Barbaresco 
  • "Some Barbaresco makers are still looking to offer chunk, with darker wines and oak that betray the finesse and elegance that should be the appreciated qualities from here. For sheer power, a Giacosa Asili is unbeatable, but gorgeous, elegant, fruity, fragrant, sappy and uplifting wines come from Marchesy di Gresy, a Castello di Neive ‘Santo Stefano’ and Barale’s Serraboella. People will eventually wonder why they...we...were so fixated on Barolo." 
Barolo 
  • "How long have you got? Depends on the style, on the mood and the day; the monsterous darkness of ‘Francia’ of G Conterno, or the smoky style of Luigi Pira’s ‘Marenca’ in Serralunga, the piercing blue fruits of P Conterno’s ‘Ginestra’ or A Conternos swirling Monforte complexities in any one of their ‘Bussia’ sub-plots? Or if Casteglione Falletto’s fruit and fierce structure are the call, no Barolo can beat a ‘Villero’ from Mauro Mascarello or Vietti. Most often though, I’d be found waiting for the elegance and drive of a Barolo comune wine to open up in the decanter; a Cannubi from Brezza, Einaudi, Chiara Boschis or Barale. If you want openess, accessibility ie the fairly scarce (almost contradictory) concept of ‘day-to-day Barolo, the plump, choc and raisin notes of a La Morra wine from Marengo or Revello, get you there easily."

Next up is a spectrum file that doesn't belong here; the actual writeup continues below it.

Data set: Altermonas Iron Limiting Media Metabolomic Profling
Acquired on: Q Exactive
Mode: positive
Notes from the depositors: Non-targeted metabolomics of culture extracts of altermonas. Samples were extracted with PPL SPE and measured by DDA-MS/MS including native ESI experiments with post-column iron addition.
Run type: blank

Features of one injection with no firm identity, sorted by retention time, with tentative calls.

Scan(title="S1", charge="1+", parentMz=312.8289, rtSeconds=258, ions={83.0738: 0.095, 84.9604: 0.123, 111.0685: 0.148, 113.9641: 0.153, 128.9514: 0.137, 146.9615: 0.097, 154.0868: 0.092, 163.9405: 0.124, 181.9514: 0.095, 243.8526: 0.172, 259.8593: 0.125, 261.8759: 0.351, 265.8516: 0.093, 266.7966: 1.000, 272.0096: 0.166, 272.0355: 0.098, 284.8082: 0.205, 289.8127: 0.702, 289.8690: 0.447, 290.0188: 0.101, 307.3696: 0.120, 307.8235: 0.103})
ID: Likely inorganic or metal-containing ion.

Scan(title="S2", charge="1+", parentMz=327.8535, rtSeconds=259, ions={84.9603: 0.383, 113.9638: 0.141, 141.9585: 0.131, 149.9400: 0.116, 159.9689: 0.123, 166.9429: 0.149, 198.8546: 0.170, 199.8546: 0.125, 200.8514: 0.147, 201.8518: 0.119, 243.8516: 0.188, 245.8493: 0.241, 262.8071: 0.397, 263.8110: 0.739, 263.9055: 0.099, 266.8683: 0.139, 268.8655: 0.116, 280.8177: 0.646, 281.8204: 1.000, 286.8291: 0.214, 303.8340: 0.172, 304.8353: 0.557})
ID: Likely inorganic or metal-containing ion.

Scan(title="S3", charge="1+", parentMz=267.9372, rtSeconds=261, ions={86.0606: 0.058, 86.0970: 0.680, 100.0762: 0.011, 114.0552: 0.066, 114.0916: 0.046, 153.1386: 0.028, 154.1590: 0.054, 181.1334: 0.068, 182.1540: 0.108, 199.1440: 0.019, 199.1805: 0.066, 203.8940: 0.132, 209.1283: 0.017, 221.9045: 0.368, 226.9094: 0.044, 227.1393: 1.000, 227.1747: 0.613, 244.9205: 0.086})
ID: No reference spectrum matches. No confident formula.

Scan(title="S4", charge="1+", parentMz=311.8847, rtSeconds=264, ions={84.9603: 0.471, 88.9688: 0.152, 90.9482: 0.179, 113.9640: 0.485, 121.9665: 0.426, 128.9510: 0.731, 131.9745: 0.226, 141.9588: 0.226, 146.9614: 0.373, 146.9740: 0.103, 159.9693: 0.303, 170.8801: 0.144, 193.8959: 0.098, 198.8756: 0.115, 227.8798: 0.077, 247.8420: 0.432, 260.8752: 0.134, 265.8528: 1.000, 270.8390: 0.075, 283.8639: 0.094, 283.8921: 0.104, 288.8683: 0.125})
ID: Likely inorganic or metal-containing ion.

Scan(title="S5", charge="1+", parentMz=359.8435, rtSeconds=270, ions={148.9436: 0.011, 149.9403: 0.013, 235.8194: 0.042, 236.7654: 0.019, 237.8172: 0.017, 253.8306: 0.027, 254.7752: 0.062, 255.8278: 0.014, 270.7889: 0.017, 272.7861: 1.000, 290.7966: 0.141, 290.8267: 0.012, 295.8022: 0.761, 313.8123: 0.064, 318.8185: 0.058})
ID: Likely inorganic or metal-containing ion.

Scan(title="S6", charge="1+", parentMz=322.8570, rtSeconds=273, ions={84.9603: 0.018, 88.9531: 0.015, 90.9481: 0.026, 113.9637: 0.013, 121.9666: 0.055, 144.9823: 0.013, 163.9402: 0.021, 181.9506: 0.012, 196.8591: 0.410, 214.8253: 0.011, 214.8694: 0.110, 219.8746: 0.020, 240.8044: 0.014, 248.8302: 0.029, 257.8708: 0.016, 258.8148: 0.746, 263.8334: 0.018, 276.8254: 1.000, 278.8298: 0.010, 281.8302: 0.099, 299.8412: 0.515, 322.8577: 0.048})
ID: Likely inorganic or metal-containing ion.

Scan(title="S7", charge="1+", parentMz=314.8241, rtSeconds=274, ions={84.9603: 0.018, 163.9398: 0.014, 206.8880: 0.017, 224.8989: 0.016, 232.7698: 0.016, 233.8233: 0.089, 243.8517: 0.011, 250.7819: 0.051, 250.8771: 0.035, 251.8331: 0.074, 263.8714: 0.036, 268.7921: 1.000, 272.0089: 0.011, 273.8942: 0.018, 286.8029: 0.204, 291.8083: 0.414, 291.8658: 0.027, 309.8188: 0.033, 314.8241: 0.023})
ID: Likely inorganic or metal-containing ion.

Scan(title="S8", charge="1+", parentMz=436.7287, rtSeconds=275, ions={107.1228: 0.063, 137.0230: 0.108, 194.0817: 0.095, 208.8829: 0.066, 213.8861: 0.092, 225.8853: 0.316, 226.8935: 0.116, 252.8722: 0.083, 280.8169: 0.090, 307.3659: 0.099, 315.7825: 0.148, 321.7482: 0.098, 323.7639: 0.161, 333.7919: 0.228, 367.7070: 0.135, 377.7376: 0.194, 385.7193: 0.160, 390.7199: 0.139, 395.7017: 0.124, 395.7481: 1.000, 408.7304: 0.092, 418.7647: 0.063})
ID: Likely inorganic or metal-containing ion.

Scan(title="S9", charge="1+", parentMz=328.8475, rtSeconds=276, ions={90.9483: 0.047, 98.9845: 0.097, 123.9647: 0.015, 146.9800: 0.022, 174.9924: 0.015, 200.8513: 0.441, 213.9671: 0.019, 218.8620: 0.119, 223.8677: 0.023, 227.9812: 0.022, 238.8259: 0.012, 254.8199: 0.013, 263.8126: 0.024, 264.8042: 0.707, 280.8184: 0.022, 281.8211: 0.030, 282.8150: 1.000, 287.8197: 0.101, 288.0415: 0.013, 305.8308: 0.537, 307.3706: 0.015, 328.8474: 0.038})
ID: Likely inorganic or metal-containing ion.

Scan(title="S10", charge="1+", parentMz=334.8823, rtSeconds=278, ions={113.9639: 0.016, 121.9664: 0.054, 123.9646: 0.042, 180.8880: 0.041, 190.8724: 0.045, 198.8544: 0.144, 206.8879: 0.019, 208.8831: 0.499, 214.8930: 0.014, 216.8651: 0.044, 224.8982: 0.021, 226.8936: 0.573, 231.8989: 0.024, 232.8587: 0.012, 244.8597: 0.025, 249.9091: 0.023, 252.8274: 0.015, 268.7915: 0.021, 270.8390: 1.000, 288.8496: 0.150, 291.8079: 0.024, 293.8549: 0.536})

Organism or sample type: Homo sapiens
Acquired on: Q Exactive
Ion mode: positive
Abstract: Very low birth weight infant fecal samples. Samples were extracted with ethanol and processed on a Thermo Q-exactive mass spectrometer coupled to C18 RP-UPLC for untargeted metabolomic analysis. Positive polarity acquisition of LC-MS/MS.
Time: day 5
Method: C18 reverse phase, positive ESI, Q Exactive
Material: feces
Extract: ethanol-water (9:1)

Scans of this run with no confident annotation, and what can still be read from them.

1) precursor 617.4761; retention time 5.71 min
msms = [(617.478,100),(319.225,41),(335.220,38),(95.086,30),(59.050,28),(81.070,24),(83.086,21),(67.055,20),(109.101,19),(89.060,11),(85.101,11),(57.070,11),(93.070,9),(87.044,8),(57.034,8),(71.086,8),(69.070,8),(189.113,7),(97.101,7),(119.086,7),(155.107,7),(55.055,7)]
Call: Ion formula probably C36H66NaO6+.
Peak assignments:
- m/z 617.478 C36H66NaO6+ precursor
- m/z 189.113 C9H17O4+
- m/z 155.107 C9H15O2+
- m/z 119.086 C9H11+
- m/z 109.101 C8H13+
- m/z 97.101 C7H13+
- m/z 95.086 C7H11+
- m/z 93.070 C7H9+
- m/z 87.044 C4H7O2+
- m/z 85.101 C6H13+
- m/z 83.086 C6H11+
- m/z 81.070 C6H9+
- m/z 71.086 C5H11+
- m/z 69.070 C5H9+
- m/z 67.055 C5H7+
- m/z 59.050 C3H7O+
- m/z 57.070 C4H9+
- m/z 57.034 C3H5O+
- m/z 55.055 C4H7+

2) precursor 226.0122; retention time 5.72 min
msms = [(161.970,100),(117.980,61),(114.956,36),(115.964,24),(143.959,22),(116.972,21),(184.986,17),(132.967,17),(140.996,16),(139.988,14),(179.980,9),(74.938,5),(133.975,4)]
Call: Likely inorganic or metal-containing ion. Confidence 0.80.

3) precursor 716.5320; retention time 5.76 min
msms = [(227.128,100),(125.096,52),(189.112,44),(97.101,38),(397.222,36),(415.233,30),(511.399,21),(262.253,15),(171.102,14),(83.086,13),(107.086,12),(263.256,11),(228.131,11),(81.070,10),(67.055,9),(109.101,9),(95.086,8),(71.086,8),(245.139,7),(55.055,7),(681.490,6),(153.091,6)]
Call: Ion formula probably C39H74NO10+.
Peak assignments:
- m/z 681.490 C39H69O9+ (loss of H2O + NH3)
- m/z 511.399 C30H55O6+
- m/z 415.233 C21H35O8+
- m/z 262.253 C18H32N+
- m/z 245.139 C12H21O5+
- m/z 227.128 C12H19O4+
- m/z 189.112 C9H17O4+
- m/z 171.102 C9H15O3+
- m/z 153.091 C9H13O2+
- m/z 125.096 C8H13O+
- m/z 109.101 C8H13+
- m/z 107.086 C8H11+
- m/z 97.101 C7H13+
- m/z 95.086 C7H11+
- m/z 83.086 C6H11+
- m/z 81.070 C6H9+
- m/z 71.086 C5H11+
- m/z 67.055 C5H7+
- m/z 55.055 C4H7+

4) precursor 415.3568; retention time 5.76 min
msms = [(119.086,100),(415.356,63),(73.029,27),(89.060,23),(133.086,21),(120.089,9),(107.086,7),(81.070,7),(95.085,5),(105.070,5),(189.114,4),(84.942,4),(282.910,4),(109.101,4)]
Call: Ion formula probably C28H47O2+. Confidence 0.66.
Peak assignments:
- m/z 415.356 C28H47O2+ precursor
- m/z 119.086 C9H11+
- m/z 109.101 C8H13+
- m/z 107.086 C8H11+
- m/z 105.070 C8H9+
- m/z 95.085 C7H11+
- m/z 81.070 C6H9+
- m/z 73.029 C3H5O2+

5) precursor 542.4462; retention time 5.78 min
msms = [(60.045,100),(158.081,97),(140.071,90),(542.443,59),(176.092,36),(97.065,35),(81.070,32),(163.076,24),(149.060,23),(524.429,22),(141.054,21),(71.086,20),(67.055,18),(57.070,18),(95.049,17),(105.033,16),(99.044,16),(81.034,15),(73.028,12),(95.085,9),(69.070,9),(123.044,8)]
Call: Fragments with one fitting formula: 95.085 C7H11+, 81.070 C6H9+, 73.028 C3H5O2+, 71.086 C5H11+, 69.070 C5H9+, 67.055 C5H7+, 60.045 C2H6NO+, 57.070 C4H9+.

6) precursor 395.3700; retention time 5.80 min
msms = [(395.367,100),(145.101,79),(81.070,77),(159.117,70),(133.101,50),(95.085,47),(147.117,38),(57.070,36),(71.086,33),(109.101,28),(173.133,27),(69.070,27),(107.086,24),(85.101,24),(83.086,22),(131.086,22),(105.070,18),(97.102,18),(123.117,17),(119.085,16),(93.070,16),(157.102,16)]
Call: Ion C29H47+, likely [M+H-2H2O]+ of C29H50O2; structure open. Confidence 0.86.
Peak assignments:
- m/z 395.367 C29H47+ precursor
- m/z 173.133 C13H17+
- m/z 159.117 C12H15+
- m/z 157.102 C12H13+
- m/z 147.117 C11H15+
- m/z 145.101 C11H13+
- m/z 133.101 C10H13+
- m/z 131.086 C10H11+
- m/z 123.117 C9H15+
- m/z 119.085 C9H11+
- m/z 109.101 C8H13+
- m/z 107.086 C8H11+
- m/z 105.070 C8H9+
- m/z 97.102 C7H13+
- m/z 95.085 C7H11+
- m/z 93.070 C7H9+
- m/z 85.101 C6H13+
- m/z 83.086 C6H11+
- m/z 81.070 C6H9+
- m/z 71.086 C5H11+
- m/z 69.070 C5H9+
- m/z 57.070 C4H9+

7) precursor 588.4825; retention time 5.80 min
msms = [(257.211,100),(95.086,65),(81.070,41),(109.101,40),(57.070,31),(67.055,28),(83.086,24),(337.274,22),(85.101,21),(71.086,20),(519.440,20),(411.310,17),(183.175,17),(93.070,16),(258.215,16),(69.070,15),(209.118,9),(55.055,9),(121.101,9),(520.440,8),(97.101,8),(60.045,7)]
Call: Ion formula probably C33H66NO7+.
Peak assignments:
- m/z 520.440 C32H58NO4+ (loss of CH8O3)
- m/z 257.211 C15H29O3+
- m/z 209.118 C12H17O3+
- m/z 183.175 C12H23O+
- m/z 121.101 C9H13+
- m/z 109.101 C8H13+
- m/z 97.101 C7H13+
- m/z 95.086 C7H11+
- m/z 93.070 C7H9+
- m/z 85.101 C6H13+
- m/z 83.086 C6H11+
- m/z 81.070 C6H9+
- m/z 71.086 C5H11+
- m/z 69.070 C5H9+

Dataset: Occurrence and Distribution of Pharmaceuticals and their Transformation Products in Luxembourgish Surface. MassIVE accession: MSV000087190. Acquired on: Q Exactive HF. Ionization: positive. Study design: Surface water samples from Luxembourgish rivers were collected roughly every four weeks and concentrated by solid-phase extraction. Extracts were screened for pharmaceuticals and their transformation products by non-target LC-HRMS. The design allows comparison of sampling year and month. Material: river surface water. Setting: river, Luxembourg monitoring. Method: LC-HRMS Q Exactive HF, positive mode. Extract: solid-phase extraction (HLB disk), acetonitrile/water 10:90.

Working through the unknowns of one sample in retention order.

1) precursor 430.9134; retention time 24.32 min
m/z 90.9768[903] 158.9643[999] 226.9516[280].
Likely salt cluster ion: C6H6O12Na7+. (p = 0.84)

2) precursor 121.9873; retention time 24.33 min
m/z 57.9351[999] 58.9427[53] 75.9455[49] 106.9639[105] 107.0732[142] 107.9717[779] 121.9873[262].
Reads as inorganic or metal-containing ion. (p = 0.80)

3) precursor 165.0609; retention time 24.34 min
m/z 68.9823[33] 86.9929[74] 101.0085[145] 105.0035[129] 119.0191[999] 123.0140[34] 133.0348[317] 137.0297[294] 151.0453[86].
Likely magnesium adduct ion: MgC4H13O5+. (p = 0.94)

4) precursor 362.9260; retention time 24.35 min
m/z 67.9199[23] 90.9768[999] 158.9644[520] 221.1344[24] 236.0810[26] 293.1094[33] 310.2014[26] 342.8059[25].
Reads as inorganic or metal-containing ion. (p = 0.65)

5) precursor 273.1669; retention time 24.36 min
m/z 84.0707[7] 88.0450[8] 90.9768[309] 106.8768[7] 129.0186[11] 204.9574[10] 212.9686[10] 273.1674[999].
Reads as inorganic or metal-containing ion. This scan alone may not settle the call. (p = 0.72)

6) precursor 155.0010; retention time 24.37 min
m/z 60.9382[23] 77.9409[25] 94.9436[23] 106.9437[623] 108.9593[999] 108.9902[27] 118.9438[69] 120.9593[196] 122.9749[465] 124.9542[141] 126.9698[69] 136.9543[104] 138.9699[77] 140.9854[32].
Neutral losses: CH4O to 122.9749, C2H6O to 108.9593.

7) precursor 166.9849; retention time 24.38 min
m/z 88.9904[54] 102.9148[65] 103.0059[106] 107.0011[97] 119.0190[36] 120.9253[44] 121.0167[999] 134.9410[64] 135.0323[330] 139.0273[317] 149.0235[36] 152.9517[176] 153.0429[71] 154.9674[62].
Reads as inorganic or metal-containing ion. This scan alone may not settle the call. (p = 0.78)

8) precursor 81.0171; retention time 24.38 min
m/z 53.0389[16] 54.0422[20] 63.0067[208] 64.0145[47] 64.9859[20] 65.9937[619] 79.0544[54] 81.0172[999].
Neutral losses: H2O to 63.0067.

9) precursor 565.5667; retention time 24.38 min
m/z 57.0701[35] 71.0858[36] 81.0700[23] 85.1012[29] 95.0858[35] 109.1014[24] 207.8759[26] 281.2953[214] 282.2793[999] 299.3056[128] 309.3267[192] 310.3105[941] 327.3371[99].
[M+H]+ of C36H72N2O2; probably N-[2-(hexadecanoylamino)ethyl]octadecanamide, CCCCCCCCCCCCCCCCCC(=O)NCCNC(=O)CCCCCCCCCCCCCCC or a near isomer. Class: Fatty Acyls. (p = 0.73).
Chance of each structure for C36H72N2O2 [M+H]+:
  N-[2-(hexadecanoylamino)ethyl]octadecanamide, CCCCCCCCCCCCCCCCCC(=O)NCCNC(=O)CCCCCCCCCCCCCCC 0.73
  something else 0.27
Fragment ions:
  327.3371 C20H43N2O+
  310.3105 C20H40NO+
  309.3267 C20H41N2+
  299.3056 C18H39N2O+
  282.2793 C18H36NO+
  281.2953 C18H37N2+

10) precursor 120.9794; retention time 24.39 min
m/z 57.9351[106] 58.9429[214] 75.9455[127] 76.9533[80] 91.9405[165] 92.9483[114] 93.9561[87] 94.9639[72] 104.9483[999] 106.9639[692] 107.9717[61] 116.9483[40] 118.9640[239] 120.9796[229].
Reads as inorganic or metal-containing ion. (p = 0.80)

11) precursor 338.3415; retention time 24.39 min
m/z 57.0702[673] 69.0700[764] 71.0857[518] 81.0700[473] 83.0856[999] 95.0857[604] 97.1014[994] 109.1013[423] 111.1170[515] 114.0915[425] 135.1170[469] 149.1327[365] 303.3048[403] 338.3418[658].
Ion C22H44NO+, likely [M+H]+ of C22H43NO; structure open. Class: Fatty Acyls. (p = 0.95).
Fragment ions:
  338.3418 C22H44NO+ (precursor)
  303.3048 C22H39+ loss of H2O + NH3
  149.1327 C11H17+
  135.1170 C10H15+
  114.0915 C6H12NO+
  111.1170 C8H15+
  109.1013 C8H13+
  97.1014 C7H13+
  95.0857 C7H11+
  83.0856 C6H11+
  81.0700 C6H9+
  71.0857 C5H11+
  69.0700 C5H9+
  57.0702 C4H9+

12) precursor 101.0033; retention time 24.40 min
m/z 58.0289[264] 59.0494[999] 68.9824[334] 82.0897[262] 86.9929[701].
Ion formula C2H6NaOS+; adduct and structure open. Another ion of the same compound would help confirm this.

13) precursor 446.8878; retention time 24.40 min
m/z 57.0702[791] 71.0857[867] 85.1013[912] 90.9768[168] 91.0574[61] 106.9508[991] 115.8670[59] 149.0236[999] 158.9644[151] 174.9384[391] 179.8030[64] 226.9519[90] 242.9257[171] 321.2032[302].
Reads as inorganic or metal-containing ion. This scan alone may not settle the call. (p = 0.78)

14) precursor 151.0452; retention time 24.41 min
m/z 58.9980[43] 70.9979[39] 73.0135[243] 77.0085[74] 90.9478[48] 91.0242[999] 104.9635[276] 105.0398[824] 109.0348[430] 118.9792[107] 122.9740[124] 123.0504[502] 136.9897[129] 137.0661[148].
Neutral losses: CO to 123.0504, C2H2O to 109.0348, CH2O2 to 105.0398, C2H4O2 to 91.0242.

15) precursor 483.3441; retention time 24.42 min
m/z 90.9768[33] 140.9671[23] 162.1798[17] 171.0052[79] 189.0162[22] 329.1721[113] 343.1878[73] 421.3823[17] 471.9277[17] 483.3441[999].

Valtellina 
  • "We will see more of these – and if people knew what challenging conditions these surprisingly consistent and occasionally thrilling wines were grown under – we’d be forming a cult in their honour! Widely available are the delicious wines of Negri, and worth seeking out are elegant and very fragrant Sassella and Inferno zone wines of Sandro Fay and Triacca."
 
Roero 
  • "A source of much really good Nebbiolo (and most of the better Arneis) and the best (Sandrone and Giacosa) are Barolo standard (in fact closr to Barbaresco in style), but the zone’s DOCG is a bit flattering and they remain 3rd fiddle behind Barbaresco and Barolo."

Christian Canala [ importer - La Cantina Australia ]
Langhe & d’Alba